Mac Lab Report

A User's Comparison of the 12" iBook and 15" TiBook

- 2003.02.06

I recently received the TiBook that ordered a few weeks ago from some grant money, and I'm in the process of "switching" from OS 9 to OS X and transferring all of my files from several different computers to one. Having found carbonized equivalents for all of my OS 9 software - and native versions of most - I am now officially an "X" user and will only go back to 9 when using student computers in the classroom.

In the process, I've had a good opportunity to compare an older iBook 500 (dual USB) with the new 1 GHz TiBook.

Many people feel that Apple's product line is becoming muddied because the high-end iBook is approaching the low-end PowerBook, especially now that the PowerBook has been introduced in a "mini" version.

Clearly both machines are more than adequate for normal computing activities. In general, computer users always say get the fastest processor, the biggest drive, and the greatest amount of RAM you can afford to buy.

Obviously, a 1 GHz G4 is going to outrun a 500 MHz G3. I'm not equipped or knowledgeable enough to provide meaningful speed benchmarks for comparison between these machines. Since plenty of other sites perform such tasks, I'll concentrate on the usability and features seen between the machines.

Power supply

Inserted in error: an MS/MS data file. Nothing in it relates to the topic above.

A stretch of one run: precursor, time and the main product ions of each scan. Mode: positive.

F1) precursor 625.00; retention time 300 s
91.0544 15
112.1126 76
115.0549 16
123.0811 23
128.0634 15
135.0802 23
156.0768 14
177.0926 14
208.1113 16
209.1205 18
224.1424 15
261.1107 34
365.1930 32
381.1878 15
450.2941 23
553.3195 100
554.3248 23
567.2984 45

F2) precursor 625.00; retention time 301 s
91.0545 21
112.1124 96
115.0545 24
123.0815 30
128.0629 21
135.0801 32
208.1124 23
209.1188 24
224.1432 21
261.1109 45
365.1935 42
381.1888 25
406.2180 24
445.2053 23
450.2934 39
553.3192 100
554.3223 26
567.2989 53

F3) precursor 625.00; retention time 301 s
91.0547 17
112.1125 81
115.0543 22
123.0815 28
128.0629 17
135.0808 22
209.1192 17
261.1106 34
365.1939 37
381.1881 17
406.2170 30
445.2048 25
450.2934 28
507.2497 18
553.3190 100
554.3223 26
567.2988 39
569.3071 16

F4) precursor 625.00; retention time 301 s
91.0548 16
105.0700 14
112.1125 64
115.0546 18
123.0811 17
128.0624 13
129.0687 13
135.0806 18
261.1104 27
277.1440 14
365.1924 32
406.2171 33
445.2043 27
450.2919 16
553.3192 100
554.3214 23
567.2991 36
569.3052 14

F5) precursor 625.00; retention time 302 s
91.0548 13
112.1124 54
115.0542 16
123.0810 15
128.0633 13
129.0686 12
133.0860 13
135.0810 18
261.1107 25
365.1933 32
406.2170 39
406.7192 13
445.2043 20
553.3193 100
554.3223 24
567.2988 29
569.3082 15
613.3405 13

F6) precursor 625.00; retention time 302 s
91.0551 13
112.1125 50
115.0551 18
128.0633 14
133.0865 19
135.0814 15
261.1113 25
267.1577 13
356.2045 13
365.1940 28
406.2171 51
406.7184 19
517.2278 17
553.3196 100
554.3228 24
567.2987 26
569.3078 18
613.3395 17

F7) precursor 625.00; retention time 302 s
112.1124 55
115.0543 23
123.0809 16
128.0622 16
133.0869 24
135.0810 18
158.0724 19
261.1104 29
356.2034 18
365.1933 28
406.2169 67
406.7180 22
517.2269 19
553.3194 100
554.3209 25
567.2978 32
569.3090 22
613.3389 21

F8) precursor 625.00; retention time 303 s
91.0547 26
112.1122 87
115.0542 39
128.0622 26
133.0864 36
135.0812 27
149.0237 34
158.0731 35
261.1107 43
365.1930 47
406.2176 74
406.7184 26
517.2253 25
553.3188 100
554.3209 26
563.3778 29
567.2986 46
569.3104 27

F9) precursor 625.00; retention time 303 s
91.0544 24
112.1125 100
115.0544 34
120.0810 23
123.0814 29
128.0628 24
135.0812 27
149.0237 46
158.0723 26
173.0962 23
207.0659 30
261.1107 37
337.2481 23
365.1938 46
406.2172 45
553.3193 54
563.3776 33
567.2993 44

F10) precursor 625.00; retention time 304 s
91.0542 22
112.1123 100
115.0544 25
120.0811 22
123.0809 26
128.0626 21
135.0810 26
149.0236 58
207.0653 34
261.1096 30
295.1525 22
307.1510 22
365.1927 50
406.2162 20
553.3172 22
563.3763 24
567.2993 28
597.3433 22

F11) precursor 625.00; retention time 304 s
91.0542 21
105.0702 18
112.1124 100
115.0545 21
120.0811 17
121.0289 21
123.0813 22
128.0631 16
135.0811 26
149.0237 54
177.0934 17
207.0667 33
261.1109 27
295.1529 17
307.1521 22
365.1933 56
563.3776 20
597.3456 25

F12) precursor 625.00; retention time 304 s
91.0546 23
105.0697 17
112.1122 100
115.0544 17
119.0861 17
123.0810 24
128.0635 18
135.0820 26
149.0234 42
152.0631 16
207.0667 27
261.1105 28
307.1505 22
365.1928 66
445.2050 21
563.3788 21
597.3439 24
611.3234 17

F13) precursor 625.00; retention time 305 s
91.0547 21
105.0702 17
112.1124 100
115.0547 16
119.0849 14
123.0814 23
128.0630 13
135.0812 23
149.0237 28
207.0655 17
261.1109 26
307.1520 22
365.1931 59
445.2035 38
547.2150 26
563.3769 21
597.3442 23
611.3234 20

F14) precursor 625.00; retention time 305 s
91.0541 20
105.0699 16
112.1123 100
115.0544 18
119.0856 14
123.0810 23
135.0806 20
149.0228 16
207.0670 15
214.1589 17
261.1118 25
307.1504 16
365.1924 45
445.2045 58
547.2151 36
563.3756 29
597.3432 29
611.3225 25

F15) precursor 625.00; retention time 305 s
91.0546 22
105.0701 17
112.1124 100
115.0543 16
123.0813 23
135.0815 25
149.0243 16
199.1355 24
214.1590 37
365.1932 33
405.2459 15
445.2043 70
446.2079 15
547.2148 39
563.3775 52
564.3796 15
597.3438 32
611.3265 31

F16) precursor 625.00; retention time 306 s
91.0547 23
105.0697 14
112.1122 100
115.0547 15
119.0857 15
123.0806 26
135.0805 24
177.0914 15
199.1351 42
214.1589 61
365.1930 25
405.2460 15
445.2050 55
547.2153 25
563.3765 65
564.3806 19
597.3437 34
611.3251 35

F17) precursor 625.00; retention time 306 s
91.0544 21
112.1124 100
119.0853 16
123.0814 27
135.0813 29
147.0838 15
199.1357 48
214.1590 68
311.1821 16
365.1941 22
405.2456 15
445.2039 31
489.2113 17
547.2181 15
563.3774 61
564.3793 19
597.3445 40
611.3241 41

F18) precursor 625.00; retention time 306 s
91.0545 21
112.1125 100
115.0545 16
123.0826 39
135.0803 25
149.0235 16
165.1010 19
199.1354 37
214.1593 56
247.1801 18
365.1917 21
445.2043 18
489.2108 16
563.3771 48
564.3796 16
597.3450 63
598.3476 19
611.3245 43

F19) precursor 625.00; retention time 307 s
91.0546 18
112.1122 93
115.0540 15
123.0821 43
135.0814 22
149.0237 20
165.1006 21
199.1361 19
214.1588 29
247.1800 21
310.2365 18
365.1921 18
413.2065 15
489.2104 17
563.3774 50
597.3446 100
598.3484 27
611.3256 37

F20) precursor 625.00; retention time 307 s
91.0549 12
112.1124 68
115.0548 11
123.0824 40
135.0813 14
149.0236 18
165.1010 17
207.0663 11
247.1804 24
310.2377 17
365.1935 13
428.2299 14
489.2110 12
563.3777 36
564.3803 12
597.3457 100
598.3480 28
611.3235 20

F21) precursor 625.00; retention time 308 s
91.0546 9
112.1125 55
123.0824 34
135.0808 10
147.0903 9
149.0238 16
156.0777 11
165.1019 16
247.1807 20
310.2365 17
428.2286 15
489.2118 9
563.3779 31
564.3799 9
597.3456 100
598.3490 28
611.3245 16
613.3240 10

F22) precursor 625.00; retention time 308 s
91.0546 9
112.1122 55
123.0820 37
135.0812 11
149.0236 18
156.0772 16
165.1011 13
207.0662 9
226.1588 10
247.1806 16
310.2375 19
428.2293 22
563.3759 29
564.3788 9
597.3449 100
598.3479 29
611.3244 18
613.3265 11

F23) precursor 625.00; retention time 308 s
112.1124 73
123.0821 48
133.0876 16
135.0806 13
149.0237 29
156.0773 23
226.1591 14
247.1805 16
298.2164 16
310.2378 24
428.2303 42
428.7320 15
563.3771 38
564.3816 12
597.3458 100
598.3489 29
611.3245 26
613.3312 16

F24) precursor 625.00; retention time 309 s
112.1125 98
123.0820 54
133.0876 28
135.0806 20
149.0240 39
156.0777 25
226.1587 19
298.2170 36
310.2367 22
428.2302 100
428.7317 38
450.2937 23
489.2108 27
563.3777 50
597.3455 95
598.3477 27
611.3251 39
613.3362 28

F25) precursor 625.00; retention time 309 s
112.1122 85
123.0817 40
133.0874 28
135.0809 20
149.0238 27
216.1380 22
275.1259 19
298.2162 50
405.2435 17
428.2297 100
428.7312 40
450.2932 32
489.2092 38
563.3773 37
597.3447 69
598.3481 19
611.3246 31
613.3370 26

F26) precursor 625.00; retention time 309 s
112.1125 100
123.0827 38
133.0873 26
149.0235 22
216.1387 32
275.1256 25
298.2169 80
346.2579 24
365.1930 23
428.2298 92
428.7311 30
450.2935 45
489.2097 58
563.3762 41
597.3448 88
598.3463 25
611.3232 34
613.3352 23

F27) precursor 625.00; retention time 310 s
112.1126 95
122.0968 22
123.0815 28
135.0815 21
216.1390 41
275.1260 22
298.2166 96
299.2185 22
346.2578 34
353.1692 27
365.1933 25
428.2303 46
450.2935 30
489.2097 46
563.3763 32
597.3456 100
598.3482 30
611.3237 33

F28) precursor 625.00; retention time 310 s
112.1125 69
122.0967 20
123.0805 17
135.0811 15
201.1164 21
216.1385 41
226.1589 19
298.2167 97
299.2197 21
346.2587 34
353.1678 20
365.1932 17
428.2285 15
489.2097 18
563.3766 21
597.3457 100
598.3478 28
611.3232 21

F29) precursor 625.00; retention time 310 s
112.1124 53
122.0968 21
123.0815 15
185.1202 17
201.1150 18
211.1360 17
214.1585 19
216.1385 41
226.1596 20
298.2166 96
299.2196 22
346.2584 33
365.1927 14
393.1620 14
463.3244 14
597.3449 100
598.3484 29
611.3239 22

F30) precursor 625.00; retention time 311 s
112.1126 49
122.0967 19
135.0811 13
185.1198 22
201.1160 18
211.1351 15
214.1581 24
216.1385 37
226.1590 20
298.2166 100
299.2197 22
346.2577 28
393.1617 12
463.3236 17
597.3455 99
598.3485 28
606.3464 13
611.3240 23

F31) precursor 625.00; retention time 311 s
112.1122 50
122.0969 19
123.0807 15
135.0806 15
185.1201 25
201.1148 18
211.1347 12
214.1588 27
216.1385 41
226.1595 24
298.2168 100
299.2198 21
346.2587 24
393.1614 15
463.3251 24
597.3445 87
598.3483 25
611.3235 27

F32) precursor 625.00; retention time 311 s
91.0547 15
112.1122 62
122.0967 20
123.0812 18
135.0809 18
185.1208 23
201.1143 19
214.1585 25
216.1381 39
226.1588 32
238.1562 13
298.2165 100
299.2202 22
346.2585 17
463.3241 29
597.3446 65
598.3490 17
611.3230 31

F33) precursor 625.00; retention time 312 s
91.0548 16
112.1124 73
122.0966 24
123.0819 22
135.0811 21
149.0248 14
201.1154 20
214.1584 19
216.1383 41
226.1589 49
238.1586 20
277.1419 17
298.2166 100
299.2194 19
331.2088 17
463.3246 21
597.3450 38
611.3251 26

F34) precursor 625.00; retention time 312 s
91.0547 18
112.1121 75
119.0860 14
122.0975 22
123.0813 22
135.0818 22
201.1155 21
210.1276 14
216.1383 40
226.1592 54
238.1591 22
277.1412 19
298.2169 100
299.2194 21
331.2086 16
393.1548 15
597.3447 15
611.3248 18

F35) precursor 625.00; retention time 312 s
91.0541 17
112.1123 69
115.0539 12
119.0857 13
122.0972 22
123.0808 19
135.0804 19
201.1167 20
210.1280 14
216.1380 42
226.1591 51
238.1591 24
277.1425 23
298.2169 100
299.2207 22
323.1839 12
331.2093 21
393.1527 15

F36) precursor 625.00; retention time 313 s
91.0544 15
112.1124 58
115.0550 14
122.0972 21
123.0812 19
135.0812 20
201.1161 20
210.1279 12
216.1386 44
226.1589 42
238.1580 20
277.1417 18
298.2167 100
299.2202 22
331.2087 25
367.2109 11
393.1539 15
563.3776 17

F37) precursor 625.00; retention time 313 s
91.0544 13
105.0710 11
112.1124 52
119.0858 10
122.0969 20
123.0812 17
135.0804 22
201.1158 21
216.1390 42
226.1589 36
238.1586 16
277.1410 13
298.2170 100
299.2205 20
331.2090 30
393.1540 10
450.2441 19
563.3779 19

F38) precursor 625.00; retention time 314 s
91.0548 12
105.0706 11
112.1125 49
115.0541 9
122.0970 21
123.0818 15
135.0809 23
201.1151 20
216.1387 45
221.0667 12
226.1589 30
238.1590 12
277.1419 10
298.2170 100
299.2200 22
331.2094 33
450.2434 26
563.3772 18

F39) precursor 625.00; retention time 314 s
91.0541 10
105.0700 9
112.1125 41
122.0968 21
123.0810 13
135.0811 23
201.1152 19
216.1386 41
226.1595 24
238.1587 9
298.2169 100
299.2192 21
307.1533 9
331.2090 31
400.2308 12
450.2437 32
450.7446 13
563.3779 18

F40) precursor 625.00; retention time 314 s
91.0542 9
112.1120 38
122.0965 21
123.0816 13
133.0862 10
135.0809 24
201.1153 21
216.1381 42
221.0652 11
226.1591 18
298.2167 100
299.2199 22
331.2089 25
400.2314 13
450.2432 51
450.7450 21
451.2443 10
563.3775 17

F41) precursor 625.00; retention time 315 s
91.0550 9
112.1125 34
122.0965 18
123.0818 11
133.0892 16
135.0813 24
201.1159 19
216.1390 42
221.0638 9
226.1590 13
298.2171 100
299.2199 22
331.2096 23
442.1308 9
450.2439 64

The new power supply for the PowerBook has a glowing ring around the plug that indicates whether or not the battery is charging. I understand this is standard on new iBooks as well. It's a real problem for those of us with the older iBooks, because when the plugs become loose - and they do - you can't tell whether or not the laptop is charging with the lid closed.


The video out on the PowerBook uses a DVI connector. The video out on the iBook uses some weird little square doohickey that's less "standard" than the PowerBook's port. Luckily, the PowerBook is also equipped with an S-video out port, which worked just fine when I tested it. Both computers require an adapter to connect to a VGA monitor, which still puzzles me - Apple's dedication to proprietary and uncommonly used video ports refuses to die a peaceful death.

In any case, as many of you know, the PowerBook has "desktop extension" and "mirroring" video options, but the iBook has been crippled so that only "mirroring" is available. For whatever reason, the PowerBook has the clear advantage here.


The iBook is the clear inner here. In my nonscientific home tests: The range is greater and the consistency of signal strength is greater for the iBook, undoubtedly because of the titanium frame on the PowerBook. Apple claims to have solved this for the new large and small aluminum PowerBooks, but it remains a problem for the TiBook.


The iBook wins. I can consistently get 3-4 hours out of a battery, even when using the AirPort wireless connection. The PowerBook seems to fizzle out after a couple of hours - three at the most if I turn off AirPort, turn off sound, and refrain from heavy hard-drive intensive activities. If you need battery longevity, get the iBook.


The iBook wins on the bottom - it gets warm, but not uncomfortably so, like the PowerBook does. On the other hand, the PowerBook stays cool on top, where your hands are. Obviously, the iBook is more of a laptop, and the PowerBook more of a portable desktop, meant to be used on a table.